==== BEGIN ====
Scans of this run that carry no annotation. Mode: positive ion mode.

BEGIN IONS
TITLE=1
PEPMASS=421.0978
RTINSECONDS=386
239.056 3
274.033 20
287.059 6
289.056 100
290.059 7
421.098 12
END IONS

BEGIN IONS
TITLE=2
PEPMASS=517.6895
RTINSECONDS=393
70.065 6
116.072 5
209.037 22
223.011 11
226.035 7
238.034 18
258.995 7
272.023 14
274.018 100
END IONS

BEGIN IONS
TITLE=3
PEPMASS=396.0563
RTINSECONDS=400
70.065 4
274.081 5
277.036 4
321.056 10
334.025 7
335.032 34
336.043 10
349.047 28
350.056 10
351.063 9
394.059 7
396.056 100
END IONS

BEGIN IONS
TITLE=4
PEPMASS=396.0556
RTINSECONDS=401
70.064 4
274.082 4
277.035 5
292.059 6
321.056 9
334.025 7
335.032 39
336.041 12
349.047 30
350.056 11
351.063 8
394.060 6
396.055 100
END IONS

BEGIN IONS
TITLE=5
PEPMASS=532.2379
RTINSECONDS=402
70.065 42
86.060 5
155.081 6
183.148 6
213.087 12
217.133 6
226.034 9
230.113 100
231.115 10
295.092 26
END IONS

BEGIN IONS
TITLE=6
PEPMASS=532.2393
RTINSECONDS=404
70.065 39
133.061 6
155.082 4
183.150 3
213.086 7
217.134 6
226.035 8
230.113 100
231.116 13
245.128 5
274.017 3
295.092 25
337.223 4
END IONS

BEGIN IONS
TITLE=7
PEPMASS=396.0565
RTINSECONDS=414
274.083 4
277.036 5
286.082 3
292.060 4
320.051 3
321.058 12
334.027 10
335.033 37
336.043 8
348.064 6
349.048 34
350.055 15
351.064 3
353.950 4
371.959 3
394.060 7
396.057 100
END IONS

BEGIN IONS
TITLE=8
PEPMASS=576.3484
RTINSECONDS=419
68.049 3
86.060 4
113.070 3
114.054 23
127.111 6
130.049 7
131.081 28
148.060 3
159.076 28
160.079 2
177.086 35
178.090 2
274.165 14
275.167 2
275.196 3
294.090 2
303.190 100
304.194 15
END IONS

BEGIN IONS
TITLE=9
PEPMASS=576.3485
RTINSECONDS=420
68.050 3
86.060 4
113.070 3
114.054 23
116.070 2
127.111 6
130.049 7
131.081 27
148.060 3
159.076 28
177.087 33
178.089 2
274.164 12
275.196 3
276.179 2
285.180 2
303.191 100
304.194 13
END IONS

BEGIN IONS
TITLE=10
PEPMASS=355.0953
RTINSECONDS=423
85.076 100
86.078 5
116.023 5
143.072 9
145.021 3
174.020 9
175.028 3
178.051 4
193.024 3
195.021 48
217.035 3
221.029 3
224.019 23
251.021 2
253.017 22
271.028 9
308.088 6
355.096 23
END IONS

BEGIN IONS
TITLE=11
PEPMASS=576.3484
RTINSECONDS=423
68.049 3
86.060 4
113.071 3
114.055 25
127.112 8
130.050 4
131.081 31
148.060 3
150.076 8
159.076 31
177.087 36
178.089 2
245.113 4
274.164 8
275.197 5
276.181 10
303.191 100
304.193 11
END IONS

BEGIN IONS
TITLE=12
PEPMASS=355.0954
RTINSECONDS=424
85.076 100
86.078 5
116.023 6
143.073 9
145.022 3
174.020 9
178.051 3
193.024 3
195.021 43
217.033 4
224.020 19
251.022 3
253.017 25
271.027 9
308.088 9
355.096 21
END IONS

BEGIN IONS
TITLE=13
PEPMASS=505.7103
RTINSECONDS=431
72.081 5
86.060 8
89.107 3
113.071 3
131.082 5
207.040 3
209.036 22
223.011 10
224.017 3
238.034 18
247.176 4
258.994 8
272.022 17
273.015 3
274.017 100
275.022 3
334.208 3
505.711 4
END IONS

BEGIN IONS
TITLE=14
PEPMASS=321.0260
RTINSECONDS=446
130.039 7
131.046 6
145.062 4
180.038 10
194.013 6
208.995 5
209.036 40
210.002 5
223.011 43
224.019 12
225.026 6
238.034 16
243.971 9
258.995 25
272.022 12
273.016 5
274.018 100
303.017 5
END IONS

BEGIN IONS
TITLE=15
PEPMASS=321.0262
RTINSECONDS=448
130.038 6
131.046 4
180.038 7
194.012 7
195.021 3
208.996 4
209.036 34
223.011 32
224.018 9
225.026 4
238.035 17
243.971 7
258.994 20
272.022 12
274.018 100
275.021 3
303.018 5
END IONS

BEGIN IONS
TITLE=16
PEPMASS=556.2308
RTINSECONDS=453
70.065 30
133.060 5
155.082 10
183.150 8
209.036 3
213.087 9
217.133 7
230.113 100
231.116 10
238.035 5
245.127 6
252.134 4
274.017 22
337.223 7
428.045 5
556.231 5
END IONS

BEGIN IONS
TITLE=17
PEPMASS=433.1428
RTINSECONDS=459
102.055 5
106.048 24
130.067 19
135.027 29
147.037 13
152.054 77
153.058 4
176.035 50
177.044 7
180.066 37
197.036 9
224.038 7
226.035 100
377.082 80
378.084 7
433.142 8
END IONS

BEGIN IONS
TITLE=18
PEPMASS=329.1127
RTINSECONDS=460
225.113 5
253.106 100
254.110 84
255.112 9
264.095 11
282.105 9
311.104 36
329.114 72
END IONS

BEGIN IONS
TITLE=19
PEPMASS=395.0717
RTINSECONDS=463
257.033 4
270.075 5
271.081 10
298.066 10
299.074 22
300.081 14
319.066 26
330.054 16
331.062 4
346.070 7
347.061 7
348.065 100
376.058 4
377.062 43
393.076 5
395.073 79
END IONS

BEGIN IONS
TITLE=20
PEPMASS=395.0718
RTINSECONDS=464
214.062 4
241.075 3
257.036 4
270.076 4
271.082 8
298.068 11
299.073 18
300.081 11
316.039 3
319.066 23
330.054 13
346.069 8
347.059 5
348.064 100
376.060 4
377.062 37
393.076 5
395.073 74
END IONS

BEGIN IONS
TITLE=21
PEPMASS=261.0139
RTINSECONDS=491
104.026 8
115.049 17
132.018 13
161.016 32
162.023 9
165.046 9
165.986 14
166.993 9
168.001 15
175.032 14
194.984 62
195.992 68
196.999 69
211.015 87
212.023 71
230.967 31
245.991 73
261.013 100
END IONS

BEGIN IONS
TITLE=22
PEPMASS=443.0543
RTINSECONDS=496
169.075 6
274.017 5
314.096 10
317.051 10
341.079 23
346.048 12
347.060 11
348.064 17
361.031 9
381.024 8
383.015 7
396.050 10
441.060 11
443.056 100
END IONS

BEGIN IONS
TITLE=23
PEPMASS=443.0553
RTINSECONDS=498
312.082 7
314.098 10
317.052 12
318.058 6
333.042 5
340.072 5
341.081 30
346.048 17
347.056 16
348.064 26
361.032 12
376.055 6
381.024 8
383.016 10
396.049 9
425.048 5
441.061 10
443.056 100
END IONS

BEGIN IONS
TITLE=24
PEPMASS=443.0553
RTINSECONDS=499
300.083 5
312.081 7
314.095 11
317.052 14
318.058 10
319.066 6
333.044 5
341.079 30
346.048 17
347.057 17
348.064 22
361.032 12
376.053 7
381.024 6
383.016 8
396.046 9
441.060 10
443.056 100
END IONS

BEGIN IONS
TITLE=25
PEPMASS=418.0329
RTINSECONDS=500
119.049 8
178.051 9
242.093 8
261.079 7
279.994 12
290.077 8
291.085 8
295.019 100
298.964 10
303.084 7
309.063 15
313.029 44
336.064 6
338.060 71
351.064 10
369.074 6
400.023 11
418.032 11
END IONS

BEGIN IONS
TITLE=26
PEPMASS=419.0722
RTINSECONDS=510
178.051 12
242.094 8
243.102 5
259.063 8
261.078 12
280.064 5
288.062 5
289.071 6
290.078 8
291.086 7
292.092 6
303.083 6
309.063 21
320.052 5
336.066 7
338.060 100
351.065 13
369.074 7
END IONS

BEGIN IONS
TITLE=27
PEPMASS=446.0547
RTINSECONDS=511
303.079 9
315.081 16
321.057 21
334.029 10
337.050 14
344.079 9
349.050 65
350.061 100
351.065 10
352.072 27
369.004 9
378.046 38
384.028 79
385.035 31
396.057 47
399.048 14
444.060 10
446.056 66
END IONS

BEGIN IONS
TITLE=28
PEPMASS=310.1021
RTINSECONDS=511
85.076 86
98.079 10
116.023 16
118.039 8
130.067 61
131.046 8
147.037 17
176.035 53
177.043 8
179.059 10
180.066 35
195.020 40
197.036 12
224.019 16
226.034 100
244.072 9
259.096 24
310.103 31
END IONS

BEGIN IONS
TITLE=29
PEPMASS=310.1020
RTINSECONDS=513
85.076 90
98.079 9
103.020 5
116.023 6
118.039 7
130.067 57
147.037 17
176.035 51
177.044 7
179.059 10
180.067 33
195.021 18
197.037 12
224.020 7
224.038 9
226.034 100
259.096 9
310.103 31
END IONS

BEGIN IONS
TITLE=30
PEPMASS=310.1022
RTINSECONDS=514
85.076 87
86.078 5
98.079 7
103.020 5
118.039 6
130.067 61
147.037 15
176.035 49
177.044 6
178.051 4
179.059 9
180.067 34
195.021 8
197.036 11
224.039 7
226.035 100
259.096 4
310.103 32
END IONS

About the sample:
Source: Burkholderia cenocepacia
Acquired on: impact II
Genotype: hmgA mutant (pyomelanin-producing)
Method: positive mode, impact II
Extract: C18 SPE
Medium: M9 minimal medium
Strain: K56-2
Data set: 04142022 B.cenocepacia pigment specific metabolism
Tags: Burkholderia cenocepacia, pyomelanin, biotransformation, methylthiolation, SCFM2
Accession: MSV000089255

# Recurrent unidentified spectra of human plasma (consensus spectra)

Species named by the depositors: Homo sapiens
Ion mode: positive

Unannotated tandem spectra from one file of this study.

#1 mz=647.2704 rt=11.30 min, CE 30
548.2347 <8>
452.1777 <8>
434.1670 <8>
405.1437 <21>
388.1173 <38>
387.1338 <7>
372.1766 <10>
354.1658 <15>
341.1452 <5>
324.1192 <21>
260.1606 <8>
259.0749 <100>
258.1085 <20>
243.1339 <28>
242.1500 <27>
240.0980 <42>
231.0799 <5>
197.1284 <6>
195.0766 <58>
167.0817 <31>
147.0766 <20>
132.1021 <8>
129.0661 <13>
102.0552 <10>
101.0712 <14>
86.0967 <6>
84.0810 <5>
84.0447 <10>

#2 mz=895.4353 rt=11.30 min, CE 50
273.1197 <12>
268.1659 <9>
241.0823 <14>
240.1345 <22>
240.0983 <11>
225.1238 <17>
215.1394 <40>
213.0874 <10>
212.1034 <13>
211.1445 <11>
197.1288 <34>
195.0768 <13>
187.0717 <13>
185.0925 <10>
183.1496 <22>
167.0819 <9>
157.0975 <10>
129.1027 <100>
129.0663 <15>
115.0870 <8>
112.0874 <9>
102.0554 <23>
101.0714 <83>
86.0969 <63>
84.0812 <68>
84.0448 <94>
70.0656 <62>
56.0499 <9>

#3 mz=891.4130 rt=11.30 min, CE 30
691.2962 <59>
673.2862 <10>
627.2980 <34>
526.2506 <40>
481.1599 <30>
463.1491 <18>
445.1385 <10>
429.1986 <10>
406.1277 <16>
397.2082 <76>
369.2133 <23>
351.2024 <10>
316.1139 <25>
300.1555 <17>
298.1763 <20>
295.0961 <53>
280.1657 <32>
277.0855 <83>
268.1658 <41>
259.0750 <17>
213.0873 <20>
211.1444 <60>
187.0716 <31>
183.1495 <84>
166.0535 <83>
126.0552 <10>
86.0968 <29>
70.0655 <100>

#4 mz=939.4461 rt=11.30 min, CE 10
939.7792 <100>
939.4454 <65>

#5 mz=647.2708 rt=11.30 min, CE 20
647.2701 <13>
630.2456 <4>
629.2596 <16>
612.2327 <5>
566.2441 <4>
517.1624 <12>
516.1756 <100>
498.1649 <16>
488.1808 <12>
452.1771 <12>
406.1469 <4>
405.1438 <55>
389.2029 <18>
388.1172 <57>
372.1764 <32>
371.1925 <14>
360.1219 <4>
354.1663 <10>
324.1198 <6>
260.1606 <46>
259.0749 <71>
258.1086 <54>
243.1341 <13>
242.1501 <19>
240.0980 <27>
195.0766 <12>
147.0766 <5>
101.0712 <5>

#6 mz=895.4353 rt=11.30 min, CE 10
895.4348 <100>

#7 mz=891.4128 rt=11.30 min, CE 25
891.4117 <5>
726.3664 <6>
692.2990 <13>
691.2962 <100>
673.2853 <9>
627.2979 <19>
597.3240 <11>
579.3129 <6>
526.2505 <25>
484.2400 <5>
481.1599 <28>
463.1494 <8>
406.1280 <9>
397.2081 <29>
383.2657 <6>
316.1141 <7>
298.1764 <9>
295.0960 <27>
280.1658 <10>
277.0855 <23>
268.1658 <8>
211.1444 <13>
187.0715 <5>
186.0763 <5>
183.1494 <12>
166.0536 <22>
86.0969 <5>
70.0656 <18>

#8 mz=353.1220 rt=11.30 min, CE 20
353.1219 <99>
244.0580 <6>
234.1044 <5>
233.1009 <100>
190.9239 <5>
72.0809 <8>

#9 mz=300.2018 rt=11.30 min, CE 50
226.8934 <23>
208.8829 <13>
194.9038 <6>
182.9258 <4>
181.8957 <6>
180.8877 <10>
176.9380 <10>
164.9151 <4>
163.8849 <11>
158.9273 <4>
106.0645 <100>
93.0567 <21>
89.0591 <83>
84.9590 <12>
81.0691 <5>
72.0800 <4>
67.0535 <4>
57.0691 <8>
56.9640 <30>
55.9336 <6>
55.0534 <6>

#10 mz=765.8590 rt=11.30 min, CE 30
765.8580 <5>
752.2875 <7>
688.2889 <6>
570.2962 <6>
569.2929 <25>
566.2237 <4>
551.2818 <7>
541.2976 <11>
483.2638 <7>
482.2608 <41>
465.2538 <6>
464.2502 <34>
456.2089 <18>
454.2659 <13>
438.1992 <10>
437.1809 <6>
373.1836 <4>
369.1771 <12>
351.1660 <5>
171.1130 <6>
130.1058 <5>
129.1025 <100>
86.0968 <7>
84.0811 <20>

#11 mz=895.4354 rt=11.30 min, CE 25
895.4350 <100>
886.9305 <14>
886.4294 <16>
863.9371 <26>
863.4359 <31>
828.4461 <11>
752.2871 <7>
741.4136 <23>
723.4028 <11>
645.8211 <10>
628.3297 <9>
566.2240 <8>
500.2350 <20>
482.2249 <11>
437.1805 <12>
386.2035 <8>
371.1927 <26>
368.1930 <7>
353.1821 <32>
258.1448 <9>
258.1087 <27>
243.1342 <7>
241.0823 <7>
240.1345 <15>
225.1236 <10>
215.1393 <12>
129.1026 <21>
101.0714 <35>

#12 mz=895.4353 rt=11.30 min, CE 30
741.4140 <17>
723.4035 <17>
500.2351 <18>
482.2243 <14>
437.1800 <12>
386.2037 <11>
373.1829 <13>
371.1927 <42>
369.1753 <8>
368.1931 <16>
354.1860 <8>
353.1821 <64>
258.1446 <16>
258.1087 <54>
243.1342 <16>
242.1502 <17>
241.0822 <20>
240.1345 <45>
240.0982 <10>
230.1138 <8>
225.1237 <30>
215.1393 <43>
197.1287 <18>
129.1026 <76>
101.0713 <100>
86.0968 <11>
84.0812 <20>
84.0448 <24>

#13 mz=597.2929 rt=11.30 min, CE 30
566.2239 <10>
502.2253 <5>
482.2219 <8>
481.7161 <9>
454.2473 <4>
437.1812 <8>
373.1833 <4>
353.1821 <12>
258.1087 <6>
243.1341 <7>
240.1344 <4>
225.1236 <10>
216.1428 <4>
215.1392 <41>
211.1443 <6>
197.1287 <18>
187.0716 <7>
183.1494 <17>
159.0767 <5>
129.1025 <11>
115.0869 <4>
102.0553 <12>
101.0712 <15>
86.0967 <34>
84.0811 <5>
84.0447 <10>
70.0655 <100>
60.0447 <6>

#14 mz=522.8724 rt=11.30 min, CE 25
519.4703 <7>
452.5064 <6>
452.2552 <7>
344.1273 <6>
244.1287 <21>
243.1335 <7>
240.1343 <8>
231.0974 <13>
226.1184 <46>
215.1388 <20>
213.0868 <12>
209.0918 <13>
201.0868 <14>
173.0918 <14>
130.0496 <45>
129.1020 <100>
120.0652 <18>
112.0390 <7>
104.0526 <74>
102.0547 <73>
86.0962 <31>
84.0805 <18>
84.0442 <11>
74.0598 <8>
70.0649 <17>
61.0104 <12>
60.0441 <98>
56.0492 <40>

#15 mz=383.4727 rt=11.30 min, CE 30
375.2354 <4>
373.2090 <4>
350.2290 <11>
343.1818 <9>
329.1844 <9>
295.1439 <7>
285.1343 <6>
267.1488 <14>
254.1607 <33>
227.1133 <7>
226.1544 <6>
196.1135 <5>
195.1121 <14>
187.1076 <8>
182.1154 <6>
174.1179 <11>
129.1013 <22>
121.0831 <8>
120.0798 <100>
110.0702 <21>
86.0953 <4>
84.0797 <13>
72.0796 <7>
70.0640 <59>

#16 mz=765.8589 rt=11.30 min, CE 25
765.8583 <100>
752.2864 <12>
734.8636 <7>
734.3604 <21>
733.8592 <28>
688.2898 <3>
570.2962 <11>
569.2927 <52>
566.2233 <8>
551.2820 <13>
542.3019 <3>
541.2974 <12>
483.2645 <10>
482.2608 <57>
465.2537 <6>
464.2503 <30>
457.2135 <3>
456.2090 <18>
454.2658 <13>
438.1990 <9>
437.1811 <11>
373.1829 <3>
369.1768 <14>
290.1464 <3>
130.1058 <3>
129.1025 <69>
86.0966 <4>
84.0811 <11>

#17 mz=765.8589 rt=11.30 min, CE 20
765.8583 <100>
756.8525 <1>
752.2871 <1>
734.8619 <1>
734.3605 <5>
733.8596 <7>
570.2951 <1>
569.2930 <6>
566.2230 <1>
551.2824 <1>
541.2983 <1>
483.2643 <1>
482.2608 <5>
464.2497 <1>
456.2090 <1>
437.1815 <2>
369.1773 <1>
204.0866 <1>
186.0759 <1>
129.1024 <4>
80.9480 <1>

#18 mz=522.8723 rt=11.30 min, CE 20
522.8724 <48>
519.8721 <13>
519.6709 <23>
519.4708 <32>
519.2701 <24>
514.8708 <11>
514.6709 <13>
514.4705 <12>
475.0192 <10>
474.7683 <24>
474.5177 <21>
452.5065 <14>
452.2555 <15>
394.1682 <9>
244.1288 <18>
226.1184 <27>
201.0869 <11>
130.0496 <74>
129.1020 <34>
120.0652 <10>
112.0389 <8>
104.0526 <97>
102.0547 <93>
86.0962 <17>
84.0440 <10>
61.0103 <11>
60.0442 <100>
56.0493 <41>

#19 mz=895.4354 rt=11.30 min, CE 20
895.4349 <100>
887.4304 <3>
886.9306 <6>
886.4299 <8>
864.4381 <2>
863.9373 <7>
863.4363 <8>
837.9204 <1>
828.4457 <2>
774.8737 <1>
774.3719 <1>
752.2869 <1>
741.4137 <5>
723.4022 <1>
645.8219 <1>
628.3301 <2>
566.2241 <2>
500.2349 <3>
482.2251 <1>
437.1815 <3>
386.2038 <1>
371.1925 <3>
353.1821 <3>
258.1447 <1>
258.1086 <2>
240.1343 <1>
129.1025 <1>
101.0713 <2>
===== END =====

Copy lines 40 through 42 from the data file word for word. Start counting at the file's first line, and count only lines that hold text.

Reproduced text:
351.063 9
394.059 7
396.056 100